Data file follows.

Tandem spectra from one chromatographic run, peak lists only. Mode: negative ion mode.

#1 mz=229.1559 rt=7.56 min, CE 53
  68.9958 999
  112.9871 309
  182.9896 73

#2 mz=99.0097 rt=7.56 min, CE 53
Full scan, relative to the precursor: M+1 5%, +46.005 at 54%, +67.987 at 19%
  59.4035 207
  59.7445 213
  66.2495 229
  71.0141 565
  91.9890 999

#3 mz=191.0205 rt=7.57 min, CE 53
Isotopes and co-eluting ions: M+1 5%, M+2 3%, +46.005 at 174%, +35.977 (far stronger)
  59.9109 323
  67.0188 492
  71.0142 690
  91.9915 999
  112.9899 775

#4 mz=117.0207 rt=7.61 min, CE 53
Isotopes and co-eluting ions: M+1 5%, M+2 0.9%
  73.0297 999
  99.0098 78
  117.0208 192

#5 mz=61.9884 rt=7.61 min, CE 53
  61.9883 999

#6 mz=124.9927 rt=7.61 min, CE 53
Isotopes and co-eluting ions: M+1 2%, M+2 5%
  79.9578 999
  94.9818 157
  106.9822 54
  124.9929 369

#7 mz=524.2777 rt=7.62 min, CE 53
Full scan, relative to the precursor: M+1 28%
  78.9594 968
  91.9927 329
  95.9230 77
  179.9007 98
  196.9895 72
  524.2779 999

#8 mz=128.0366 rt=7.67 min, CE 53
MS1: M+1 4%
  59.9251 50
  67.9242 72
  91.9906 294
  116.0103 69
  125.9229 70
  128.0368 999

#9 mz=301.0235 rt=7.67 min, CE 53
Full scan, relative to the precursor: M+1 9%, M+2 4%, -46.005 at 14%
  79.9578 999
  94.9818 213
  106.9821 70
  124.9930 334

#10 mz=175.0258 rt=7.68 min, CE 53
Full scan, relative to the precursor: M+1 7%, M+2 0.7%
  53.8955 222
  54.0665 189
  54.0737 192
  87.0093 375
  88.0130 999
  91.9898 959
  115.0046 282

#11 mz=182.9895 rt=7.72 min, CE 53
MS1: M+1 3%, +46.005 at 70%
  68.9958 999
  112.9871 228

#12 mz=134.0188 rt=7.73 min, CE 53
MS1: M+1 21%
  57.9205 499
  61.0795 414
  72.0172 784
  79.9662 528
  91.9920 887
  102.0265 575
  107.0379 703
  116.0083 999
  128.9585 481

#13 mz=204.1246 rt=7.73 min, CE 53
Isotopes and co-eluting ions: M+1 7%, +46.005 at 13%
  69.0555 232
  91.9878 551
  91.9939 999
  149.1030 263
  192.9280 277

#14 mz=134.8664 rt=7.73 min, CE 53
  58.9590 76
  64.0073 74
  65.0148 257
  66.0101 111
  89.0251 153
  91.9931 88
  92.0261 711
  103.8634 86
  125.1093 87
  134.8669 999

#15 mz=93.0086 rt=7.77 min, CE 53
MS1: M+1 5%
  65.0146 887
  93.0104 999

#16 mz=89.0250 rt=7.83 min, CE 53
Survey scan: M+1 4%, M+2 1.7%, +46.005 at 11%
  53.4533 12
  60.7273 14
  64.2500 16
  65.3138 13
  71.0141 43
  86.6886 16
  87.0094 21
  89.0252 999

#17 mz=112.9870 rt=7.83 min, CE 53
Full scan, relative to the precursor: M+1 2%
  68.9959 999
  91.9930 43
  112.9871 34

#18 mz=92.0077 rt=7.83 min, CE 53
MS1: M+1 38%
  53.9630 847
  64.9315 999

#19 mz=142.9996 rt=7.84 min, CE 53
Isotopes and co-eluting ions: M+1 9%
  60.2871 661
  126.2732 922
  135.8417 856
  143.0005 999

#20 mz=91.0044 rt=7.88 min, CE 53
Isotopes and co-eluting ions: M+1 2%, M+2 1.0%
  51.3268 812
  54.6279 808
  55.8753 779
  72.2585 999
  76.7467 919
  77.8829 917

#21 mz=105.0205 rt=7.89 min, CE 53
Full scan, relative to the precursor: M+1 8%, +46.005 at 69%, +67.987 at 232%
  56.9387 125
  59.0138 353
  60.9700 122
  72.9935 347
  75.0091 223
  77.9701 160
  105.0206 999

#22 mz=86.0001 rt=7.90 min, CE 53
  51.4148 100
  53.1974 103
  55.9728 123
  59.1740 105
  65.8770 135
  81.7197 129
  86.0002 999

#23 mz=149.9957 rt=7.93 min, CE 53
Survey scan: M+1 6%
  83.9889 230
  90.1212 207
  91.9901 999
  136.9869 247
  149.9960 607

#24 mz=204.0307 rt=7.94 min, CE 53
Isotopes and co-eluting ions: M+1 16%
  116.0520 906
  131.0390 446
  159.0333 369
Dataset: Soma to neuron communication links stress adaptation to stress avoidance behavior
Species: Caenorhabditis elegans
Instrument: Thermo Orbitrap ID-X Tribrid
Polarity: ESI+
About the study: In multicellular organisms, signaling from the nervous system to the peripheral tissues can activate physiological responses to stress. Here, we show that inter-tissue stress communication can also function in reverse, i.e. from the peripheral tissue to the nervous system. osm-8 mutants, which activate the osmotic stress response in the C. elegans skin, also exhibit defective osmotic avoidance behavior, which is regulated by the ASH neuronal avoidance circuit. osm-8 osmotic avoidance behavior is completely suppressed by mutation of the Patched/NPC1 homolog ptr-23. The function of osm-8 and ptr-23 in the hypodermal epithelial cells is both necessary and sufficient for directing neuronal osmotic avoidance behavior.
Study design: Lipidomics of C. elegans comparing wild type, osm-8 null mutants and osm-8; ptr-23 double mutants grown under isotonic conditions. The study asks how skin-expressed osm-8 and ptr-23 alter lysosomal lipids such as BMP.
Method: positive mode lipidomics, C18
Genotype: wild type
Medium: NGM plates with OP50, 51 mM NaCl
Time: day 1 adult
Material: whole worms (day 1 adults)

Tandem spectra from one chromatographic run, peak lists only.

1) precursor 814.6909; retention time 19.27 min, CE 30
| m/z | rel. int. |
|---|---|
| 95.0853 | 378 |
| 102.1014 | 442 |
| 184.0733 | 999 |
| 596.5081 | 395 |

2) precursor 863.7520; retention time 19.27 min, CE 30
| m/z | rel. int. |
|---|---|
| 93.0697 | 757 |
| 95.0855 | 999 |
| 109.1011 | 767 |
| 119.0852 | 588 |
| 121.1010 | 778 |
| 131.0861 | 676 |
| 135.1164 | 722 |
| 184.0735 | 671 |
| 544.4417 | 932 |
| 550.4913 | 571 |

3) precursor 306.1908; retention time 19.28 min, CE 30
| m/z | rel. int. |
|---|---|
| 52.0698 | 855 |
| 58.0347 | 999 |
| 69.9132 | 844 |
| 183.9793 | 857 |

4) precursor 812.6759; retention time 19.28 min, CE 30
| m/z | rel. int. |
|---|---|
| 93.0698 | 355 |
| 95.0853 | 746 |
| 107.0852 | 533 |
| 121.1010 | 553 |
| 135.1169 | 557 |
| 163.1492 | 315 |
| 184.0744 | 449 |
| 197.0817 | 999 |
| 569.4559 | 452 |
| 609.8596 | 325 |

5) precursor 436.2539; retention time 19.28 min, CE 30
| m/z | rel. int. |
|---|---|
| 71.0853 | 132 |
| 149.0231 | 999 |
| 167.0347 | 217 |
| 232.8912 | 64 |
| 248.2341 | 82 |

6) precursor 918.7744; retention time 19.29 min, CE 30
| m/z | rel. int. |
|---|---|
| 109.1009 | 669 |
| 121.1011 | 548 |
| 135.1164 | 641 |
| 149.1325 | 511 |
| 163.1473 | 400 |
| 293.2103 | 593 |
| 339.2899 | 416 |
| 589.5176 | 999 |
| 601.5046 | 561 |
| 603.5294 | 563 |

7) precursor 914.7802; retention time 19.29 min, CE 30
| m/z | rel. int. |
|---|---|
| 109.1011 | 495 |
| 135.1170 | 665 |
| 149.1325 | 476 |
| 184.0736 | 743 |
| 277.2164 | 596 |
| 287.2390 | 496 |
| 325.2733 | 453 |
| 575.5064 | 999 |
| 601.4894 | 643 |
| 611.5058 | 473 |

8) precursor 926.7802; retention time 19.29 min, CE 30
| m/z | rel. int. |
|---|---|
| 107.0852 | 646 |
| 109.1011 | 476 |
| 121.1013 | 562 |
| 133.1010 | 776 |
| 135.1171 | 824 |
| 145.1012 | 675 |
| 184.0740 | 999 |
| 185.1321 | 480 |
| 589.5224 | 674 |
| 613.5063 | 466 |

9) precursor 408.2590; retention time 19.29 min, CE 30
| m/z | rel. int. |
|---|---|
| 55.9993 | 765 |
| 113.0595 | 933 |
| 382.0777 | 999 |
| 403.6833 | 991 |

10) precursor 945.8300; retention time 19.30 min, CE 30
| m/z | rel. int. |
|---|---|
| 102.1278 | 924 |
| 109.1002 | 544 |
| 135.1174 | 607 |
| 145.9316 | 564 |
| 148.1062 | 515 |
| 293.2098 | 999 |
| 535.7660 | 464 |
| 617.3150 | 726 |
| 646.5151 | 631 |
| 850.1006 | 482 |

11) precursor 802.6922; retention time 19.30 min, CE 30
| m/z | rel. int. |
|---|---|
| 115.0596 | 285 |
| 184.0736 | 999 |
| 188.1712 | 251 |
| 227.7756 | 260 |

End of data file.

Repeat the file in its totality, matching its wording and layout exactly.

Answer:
Tandem spectra from one chromatographic run, peak lists only. Mode: negative ion mode.

#1 mz=229.1559 rt=7.56 min, CE 53
  68.9958 999
  112.9871 309
  182.9896 73

#2 mz=99.0097 rt=7.56 min, CE 53
Full scan, relative to the precursor: M+1 5%, +46.005 at 54%, +67.987 at 19%
  59.4035 207
  59.7445 213
  66.2495 229
  71.0141 565
  91.9890 999

#3 mz=191.0205 rt=7.57 min, CE 53
Isotopes and co-eluting ions: M+1 5%, M+2 3%, +46.005 at 174%, +35.977 (far stronger)
  59.9109 323
  67.0188 492
  71.0142 690
  91.9915 999
  112.9899 775

#4 mz=117.0207 rt=7.61 min, CE 53
Isotopes and co-eluting ions: M+1 5%, M+2 0.9%
  73.0297 999
  99.0098 78
  117.0208 192

#5 mz=61.9884 rt=7.61 min, CE 53
  61.9883 999

#6 mz=124.9927 rt=7.61 min, CE 53
Isotopes and co-eluting ions: M+1 2%, M+2 5%
  79.9578 999
  94.9818 157
  106.9822 54
  124.9929 369

#7 mz=524.2777 rt=7.62 min, CE 53
Full scan, relative to the precursor: M+1 28%
  78.9594 968
  91.9927 329
  95.9230 77
  179.9007 98
  196.9895 72
  524.2779 999

#8 mz=128.0366 rt=7.67 min, CE 53
MS1: M+1 4%
  59.9251 50
  67.9242 72
  91.9906 294
  116.0103 69
  125.9229 70
  128.0368 999

#9 mz=301.0235 rt=7.67 min, CE 53
Full scan, relative to the precursor: M+1 9%, M+2 4%, -46.005 at 14%
  79.9578 999
  94.9818 213
  106.9821 70
  124.9930 334

#10 mz=175.0258 rt=7.68 min, CE 53
Full scan, relative to the precursor: M+1 7%, M+2 0.7%
  53.8955 222
  54.0665 189
  54.0737 192
  87.0093 375
  88.0130 999
  91.9898 959
  115.0046 282

#11 mz=182.9895 rt=7.72 min, CE 53
MS1: M+1 3%, +46.005 at 70%
  68.9958 999
  112.9871 228

#12 mz=134.0188 rt=7.73 min, CE 53
MS1: M+1 21%
  57.9205 499
  61.0795 414
  72.0172 784
  79.9662 528
  91.9920 887
  102.0265 575
  107.0379 703
  116.0083 999
  128.9585 481

#13 mz=204.1246 rt=7.73 min, CE 53
Isotopes and co-eluting ions: M+1 7%, +46.005 at 13%
  69.0555 232
  91.9878 551
  91.9939 999
  149.1030 263
  192.9280 277

#14 mz=134.8664 rt=7.73 min, CE 53
  58.9590 76
  64.0073 74
  65.0148 257
  66.0101 111
  89.0251 153
  91.9931 88
  92.0261 711
  103.8634 86
  125.1093 87
  134.8669 999

#15 mz=93.0086 rt=7.77 min, CE 53
MS1: M+1 5%
  65.0146 887
  93.0104 999

#16 mz=89.0250 rt=7.83 min, CE 53
Survey scan: M+1 4%, M+2 1.7%, +46.005 at 11%
  53.4533 12
  60.7273 14
  64.2500 16
  65.3138 13
  71.0141 43
  86.6886 16
  87.0094 21
  89.0252 999

#17 mz=112.9870 rt=7.83 min, CE 53
Full scan, relative to the precursor: M+1 2%
  68.9959 999
  91.9930 43
  112.9871 34

#18 mz=92.0077 rt=7.83 min, CE 53
MS1: M+1 38%
  53.9630 847
  64.9315 999

#19 mz=142.9996 rt=7.84 min, CE 53
Isotopes and co-eluting ions: M+1 9%
  60.2871 661
  126.2732 922
  135.8417 856
  143.0005 999

#20 mz=91.0044 rt=7.88 min, CE 53
Isotopes and co-eluting ions: M+1 2%, M+2 1.0%
  51.3268 812
  54.6279 808
  55.8753 779
  72.2585 999
  76.7467 919
  77.8829 917

#21 mz=105.0205 rt=7.89 min, CE 53
Full scan, relative to the precursor: M+1 8%, +46.005 at 69%, +67.987 at 232%
  56.9387 125
  59.0138 353
  60.9700 122
  72.9935 347
  75.0091 223
  77.9701 160
  105.0206 999

#22 mz=86.0001 rt=7.90 min, CE 53
  51.4148 100
  53.1974 103
  55.9728 123
  59.1740 105
  65.8770 135
  81.7197 129
  86.0002 999

#23 mz=149.9957 rt=7.93 min, CE 53
Survey scan: M+1 6%
  83.9889 230
  90.1212 207
  91.9901 999
  136.9869 247
  149.9960 607

#24 mz=204.0307 rt=7.94 min, CE 53
Isotopes and co-eluting ions: M+1 16%
  116.0520 906
  131.0390 446
  159.0333 369
Dataset: Soma to neuron communication links stress adaptation to stress avoidance behavior
Species: Caenorhabditis elegans
Instrument: Thermo Orbitrap ID-X Tribrid
Polarity: ESI+
About the study: In multicellular organisms, signaling from the nervous system to the peripheral tissues can activate physiological responses to stress. Here, we show that inter-tissue stress communication can also function in reverse, i.e. from the peripheral tissue to the nervous system. osm-8 mutants, which activate the osmotic stress response in the C. elegans skin, also exhibit defective osmotic avoidance behavior, which is regulated by the ASH neuronal avoidance circuit. osm-8 osmotic avoidance behavior is completely suppressed by mutation of the Patched/NPC1 homolog ptr-23. The function of osm-8 and ptr-23 in the hypodermal epithelial cells is both necessary and sufficient for directing neuronal osmotic avoidance behavior.
Study design: Lipidomics of C. elegans comparing wild type, osm-8 null mutants and osm-8; ptr-23 double mutants grown under isotonic conditions. The study asks how skin-expressed osm-8 and ptr-23 alter lysosomal lipids such as BMP.
Method: positive mode lipidomics, C18
Genotype: wild type
Medium: NGM plates with OP50, 51 mM NaCl
Time: day 1 adult
Material: whole worms (day 1 adults)

Tandem spectra from one chromatographic run, peak lists only.

1) precursor 814.6909; retention time 19.27 min, CE 30
| m/z | rel. int. |
|---|---|
| 95.0853 | 378 |
| 102.1014 | 442 |
| 184.0733 | 999 |
| 596.5081 | 395 |

2) precursor 863.7520; retention time 19.27 min, CE 30
| m/z | rel. int. |
|---|---|
| 93.0697 | 757 |
| 95.0855 | 999 |
| 109.1011 | 767 |
| 119.0852 | 588 |
| 121.1010 | 778 |
| 131.0861 | 676 |
| 135.1164 | 722 |
| 184.0735 | 671 |
| 544.4417 | 932 |
| 550.4913 | 571 |

3) precursor 306.1908; retention time 19.28 min, CE 30
| m/z | rel. int. |
|---|---|
| 52.0698 | 855 |
| 58.0347 | 999 |
| 69.9132 | 844 |
| 183.9793 | 857 |

4) precursor 812.6759; retention time 19.28 min, CE 30
| m/z | rel. int. |
|---|---|
| 93.0698 | 355 |
| 95.0853 | 746 |
| 107.0852 | 533 |
| 121.1010 | 553 |
| 135.1169 | 557 |
| 163.1492 | 315 |
| 184.0744 | 449 |
| 197.0817 | 999 |
| 569.4559 | 452 |
| 609.8596 | 325 |

5) precursor 436.2539; retention time 19.28 min, CE 30
| m/z | rel. int. |
|---|---|
| 71.0853 | 132 |
| 149.0231 | 999 |
| 167.0347 | 217 |
| 232.8912 | 64 |
| 248.2341 | 82 |

6) precursor 918.7744; retention time 19.29 min, CE 30
| m/z | rel. int. |
|---|---|
| 109.1009 | 669 |
| 121.1011 | 548 |
| 135.1164 | 641 |
| 149.1325 | 511 |
| 163.1473 | 400 |
| 293.2103 | 593 |
| 339.2899 | 416 |
| 589.5176 | 999 |
| 601.5046 | 561 |
| 603.5294 | 563 |

7) precursor 914.7802; retention time 19.29 min, CE 30
| m/z | rel. int. |
|---|---|
| 109.1011 | 495 |
| 135.1170 | 665 |
| 149.1325 | 476 |
| 184.0736 | 743 |
| 277.2164 | 596 |
| 287.2390 | 496 |
| 325.2733 | 453 |
| 575.5064 | 999 |
| 601.4894 | 643 |
| 611.5058 | 473 |

8) precursor 926.7802; retention time 19.29 min, CE 30
| m/z | rel. int. |
|---|---|
| 107.0852 | 646 |
| 109.1011 | 476 |
| 121.1013 | 562 |
| 133.1010 | 776 |
| 135.1171 | 824 |
| 145.1012 | 675 |
| 184.0740 | 999 |
| 185.1321 | 480 |
| 589.5224 | 674 |
| 613.5063 | 466 |

9) precursor 408.2590; retention time 19.29 min, CE 30
| m/z | rel. int. |
|---|---|
| 55.9993 | 765 |
| 113.0595 | 933 |
| 382.0777 | 999 |
| 403.6833 | 991 |

10) precursor 945.8300; retention time 19.30 min, CE 30
| m/z | rel. int. |
|---|---|
| 102.1278 | 924 |
| 109.1002 | 544 |
| 135.1174 | 607 |
| 145.9316 | 564 |
| 148.1062 | 515 |
| 293.2098 | 999 |
| 535.7660 | 464 |
| 617.3150 | 726 |
| 646.5151 | 631 |
| 850.1006 | 482 |

11) precursor 802.6922; retention time 19.30 min, CE 30
| m/z | rel. int. |
|---|---|
| 115.0596 | 285 |
| 184.0736 | 999 |
| 188.1712 | 251 |
| 227.7756 | 260 |